The trading landscape is extremely tough for Europe’s airline industry right now because of the toxic combination of intense competition and rising fuel costs.
It’s not just the small regional operators that are suffering. Flybmi, Germania, Cobalt and Primera are just a few of those that have either put out distress calls or gone to the wall in the past few months alone. And it’s more than likely that many more will ground operations before the year comes to an end.
So what does this mean for the likes of Wizz Air Holdings (LSE: WIZZ)? City analysts are expecting the Hungarian airline to nurse a 43% earnings fall in the year to March. But low fares and increased costs are not the only thing battering the flyer’s short-term outlook, as the impact of Brexit, as well as worsening economic conditions across Europe, looms large on the horizon.
A perfect opportunity
Despite these woes, however, the FTSE 250 firm continues to trade on a healthy forward P/E ratio of 16.2 times. Not even news of a near-90% profits dive between October and December (to €1.7m) — caused by operating expenses surging more than a quarter year-on-year to €513m — has dented investor appetite for Wizz Air and its share price continues to rise.
The most immediate consideration for share pickers in the present climate is the tremendous amount of cash that the business has on its books, making it one of the financially-strongest players in a sector beset with collapses. As of December, it had €1.1bn of free cash, up 12% on an annual basis, and putting it in a solid position to ride out the current turbulence.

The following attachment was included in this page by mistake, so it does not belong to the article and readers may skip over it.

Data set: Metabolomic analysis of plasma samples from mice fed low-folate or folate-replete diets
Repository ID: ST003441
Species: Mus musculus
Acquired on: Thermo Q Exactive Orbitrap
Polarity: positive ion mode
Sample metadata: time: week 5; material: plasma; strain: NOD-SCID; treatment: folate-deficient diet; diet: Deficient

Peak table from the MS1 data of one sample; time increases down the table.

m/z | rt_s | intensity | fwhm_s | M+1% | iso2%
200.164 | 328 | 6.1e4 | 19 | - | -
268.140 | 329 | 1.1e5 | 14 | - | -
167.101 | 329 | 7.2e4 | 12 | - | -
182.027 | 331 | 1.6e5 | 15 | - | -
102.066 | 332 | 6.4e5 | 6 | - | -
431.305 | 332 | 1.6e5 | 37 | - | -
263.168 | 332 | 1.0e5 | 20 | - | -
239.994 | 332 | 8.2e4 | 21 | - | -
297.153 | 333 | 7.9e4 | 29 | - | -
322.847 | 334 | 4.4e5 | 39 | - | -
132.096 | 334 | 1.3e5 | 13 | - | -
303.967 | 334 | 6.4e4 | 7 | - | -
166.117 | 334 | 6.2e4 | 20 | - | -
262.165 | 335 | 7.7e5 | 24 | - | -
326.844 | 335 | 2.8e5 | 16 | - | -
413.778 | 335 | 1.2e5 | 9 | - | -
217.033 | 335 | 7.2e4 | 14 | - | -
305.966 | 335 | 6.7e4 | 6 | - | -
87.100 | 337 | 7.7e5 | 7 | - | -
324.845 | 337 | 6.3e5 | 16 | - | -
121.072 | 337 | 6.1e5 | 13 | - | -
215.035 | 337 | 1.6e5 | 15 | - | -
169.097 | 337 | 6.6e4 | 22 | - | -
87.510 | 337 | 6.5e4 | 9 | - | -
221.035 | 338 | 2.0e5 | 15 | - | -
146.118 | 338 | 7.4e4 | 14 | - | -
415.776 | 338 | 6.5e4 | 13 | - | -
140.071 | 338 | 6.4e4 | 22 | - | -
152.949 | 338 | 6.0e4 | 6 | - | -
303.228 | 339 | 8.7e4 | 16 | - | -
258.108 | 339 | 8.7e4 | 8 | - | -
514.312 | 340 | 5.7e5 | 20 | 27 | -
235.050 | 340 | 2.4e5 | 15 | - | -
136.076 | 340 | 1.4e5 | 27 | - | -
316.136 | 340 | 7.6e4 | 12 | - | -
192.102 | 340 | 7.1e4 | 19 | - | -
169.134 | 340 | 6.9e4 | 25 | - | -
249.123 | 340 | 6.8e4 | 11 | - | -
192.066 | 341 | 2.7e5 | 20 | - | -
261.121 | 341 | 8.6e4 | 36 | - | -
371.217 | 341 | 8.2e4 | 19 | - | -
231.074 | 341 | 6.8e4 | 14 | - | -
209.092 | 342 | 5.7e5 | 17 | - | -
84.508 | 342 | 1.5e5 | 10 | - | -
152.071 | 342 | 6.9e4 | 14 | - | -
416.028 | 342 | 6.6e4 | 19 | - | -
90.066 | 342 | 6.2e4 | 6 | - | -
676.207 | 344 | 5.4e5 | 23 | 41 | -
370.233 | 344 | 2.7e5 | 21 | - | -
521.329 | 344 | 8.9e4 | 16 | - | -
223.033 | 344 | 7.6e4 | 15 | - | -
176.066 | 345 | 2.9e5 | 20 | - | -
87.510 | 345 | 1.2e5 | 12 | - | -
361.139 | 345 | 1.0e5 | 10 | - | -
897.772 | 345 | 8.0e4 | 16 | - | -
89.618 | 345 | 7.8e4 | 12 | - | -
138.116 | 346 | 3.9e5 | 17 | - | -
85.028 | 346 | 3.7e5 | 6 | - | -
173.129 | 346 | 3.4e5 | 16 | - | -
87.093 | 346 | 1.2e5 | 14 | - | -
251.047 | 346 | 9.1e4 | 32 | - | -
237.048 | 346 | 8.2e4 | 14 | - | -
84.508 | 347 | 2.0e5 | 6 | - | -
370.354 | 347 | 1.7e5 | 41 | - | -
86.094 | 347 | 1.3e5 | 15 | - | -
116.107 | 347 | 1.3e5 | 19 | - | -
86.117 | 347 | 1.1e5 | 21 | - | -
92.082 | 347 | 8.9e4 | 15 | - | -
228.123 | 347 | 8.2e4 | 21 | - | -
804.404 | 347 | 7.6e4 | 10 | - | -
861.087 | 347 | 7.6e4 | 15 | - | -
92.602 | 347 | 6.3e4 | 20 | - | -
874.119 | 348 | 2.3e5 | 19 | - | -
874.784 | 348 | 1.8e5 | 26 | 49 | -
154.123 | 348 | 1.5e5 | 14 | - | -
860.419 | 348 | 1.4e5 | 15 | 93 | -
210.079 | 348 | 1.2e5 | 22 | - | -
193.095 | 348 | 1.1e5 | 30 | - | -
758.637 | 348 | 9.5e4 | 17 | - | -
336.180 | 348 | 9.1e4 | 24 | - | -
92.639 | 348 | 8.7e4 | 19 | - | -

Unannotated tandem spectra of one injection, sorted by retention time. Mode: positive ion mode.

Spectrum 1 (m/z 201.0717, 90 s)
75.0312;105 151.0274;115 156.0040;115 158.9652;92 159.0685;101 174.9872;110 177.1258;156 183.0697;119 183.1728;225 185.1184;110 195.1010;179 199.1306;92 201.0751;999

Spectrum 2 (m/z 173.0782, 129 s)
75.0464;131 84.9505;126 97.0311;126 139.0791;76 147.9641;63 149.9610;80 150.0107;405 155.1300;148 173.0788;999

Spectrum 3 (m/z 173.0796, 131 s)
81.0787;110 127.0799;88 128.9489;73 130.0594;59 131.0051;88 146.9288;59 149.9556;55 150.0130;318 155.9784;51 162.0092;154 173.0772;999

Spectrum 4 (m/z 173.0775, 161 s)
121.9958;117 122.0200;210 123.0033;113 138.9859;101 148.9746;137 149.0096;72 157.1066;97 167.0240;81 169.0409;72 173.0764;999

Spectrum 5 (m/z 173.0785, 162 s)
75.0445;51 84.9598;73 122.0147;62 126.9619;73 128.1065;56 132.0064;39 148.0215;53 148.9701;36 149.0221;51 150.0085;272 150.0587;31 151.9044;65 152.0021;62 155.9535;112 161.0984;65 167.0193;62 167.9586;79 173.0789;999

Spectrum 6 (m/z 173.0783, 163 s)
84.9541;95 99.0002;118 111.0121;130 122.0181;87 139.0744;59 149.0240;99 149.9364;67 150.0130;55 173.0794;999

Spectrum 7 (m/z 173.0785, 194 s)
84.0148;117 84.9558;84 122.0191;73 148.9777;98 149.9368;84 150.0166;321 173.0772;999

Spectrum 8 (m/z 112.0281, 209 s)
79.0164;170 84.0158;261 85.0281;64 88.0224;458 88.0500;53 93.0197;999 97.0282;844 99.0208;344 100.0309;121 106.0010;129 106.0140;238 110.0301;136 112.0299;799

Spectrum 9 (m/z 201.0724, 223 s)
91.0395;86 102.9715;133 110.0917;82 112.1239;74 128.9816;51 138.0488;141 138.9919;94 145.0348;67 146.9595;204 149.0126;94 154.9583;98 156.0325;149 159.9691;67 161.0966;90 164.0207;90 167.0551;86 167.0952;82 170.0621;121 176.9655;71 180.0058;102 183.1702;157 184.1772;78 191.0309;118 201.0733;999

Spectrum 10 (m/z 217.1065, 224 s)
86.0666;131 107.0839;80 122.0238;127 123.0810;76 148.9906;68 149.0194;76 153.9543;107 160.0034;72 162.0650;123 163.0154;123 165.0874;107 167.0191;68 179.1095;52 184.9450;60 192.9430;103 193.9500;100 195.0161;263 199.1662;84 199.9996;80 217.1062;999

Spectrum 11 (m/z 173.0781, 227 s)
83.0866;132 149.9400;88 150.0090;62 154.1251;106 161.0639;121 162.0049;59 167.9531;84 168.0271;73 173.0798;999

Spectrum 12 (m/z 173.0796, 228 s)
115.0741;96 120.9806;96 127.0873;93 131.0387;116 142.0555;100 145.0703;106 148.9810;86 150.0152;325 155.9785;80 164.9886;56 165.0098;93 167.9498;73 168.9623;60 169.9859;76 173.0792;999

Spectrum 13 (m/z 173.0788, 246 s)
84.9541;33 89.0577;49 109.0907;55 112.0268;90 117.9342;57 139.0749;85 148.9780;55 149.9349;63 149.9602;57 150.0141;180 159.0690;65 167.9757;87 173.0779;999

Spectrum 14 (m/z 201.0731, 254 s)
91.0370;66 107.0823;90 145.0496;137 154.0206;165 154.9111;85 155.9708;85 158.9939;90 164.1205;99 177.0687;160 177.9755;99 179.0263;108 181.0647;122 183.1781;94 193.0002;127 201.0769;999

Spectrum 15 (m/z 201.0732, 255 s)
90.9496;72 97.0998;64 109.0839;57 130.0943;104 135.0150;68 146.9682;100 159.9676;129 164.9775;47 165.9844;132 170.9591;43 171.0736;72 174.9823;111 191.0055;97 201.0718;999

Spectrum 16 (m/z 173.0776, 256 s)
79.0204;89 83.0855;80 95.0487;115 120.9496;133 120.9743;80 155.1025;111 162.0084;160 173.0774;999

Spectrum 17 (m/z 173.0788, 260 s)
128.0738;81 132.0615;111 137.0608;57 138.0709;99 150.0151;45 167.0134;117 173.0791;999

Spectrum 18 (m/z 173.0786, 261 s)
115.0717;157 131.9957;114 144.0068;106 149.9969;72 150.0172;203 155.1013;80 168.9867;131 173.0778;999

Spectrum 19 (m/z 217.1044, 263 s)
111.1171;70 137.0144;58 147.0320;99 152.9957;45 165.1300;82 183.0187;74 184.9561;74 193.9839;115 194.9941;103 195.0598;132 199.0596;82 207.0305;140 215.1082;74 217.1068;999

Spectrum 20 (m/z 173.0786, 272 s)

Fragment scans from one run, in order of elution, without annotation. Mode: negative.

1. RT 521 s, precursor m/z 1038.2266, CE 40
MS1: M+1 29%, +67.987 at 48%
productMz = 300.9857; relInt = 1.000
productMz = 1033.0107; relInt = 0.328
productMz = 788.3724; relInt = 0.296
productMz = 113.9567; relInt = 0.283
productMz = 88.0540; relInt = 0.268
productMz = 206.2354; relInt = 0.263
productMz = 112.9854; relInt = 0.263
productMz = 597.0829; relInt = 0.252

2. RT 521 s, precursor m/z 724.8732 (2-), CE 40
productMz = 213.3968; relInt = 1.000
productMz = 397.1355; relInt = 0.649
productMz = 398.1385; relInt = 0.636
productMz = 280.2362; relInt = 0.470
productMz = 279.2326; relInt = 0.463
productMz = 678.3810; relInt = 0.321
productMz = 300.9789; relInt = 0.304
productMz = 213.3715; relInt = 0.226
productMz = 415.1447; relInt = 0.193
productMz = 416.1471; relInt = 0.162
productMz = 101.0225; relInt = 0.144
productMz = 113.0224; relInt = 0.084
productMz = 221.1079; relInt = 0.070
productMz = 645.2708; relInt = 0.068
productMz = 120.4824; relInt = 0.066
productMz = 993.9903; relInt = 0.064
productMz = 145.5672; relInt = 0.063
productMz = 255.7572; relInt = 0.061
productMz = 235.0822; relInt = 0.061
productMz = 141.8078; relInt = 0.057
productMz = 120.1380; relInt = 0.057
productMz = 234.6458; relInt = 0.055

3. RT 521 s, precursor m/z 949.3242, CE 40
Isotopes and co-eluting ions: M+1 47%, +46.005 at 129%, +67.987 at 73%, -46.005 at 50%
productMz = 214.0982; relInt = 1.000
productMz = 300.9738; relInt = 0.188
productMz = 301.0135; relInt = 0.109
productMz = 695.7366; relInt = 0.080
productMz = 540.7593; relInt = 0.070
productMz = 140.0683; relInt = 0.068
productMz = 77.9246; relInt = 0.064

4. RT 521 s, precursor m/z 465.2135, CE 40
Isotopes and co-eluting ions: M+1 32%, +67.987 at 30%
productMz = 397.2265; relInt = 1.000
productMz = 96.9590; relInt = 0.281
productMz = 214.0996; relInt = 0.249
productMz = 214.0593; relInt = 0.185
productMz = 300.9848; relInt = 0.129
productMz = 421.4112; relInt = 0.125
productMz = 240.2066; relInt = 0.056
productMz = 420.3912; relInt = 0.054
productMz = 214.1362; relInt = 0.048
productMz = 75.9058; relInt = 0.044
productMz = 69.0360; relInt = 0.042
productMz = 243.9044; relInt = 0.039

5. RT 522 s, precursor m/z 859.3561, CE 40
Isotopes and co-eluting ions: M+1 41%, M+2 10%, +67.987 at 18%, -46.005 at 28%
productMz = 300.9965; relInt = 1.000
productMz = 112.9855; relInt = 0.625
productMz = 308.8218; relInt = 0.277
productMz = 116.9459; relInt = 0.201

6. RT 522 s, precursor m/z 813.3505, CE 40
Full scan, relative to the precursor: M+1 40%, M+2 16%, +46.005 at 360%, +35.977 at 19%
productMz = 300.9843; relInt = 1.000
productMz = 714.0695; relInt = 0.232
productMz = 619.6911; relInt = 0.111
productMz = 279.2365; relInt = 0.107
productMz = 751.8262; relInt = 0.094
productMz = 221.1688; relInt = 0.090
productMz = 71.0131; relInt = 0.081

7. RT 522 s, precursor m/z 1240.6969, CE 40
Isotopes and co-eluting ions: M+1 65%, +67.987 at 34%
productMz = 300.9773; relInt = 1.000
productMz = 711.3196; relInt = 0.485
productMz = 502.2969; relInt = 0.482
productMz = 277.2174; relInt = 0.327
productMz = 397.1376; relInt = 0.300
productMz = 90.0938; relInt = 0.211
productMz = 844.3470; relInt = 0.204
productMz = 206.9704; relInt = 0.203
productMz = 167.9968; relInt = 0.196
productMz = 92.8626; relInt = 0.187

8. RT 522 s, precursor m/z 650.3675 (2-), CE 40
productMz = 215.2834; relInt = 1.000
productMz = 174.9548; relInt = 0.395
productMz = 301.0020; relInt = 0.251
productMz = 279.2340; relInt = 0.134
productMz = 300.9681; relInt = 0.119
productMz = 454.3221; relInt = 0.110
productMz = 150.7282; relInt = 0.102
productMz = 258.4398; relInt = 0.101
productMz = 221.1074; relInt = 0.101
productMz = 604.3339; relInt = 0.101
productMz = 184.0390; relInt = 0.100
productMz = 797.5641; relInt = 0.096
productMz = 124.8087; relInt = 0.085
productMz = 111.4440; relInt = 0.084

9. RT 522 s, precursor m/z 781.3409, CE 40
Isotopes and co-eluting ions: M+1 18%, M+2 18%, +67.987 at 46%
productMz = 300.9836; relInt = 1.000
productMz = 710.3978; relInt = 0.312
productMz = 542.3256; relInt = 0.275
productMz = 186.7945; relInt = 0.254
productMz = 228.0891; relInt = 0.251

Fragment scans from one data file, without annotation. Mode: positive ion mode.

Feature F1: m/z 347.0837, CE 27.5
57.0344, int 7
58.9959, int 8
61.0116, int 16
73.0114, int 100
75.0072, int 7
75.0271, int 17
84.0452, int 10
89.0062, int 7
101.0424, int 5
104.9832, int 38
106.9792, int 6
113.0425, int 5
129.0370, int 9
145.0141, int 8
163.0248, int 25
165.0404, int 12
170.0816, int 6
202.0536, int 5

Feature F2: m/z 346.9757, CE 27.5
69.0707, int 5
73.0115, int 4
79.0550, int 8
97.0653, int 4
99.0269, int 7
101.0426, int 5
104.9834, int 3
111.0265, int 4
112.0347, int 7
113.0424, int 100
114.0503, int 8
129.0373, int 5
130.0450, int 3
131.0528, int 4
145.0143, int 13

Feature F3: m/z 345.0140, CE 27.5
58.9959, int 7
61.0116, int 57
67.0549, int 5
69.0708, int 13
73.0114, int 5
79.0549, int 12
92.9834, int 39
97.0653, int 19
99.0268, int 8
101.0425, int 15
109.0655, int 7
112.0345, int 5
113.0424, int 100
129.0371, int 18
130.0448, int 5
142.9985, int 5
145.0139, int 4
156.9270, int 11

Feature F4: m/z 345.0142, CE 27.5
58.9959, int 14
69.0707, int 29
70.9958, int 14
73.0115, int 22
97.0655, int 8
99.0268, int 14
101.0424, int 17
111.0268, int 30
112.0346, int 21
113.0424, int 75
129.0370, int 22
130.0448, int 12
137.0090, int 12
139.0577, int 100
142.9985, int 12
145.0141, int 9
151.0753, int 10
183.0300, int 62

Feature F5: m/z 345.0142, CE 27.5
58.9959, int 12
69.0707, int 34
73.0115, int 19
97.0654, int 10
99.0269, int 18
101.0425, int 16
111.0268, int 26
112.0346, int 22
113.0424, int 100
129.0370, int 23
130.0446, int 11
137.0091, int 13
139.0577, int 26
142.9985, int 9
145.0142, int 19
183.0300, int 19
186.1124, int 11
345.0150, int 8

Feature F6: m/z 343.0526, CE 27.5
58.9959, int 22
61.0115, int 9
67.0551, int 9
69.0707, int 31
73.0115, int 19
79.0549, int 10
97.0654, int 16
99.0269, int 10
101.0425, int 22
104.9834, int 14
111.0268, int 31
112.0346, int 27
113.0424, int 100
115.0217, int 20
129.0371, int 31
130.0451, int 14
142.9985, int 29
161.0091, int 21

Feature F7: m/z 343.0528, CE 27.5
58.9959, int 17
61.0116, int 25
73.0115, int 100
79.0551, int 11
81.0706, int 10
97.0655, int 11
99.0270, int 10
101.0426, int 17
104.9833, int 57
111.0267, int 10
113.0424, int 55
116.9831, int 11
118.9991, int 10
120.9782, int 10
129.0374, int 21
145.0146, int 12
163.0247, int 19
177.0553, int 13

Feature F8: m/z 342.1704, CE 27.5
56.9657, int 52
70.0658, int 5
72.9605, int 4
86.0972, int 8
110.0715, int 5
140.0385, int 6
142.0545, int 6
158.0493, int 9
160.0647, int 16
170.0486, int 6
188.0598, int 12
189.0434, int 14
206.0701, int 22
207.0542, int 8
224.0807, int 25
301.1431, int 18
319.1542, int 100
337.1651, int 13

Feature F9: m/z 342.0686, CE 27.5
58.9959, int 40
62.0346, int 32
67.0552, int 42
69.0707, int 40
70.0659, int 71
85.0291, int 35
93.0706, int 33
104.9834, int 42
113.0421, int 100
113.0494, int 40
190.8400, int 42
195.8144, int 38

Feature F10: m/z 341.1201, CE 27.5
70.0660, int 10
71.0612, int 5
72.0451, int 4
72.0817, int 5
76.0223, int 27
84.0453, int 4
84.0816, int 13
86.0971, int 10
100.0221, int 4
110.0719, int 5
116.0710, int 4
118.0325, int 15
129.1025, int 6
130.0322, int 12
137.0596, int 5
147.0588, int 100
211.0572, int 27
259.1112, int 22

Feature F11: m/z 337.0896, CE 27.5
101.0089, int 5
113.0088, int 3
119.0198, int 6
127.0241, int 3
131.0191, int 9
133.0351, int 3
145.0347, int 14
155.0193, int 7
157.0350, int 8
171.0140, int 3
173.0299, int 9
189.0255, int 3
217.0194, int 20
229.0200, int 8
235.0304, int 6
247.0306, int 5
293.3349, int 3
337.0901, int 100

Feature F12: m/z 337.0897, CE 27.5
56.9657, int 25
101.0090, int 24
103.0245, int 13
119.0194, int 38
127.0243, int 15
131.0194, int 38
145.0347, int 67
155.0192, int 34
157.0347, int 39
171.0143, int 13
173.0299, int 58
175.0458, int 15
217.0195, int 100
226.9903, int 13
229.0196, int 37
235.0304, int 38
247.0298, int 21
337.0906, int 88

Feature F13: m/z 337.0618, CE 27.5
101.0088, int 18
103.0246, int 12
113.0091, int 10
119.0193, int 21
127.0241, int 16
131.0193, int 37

Rather, its bulked-up balance sheet gives Wizz Air the opportunity to capitalise on the agony that many of its rivals are experiencing, as illustrated by its takeover of Monarch’s take-off and landing slots at London Luton airport in late 2017.
Emerging markets star
So Wizz Air may be exposed to some more near-term profits troubles, but it remains one of the brightest growth stocks on Britain’s second-tier share index, in my opinion.
The company’s main operating territory of Central and Eastern Europe provides gigantic revenue opportunities in the years ahead as broader economic growth takes off there. And through its ongoing route expansion strategy Wizz Air is looking to really capitalise on this trend (it brought online 53 new routes in the last quarter alone to take the group total to 600, and opened its 26th base at Krakow in Poland too).
City brokers largely agree with my optimistic take and they are predicting that the business will bounce back with ripping profits growth of 24% in fiscal 2020, before reporting a chubby 23% bottom-line rise in the following year.
Wizz Air moved a staggering 8.1m passengers in the last quarter, up almost 15% on an annual basis, and I’m tipping demand for its tickets to keep getting stronger and stronger.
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Royston Wild has no position in any of the shares mentioned. The Motley Fool UK has no position in any of the shares mentioned. Views expressed on the companies mentioned in this article are those of the writer and therefore may differ from the official recommendations we make in our subscription services such as Share Advisor, Hidden Winners and Pro. Here at The Motley Fool we believe that considering a diverse range of insights makes us better investors.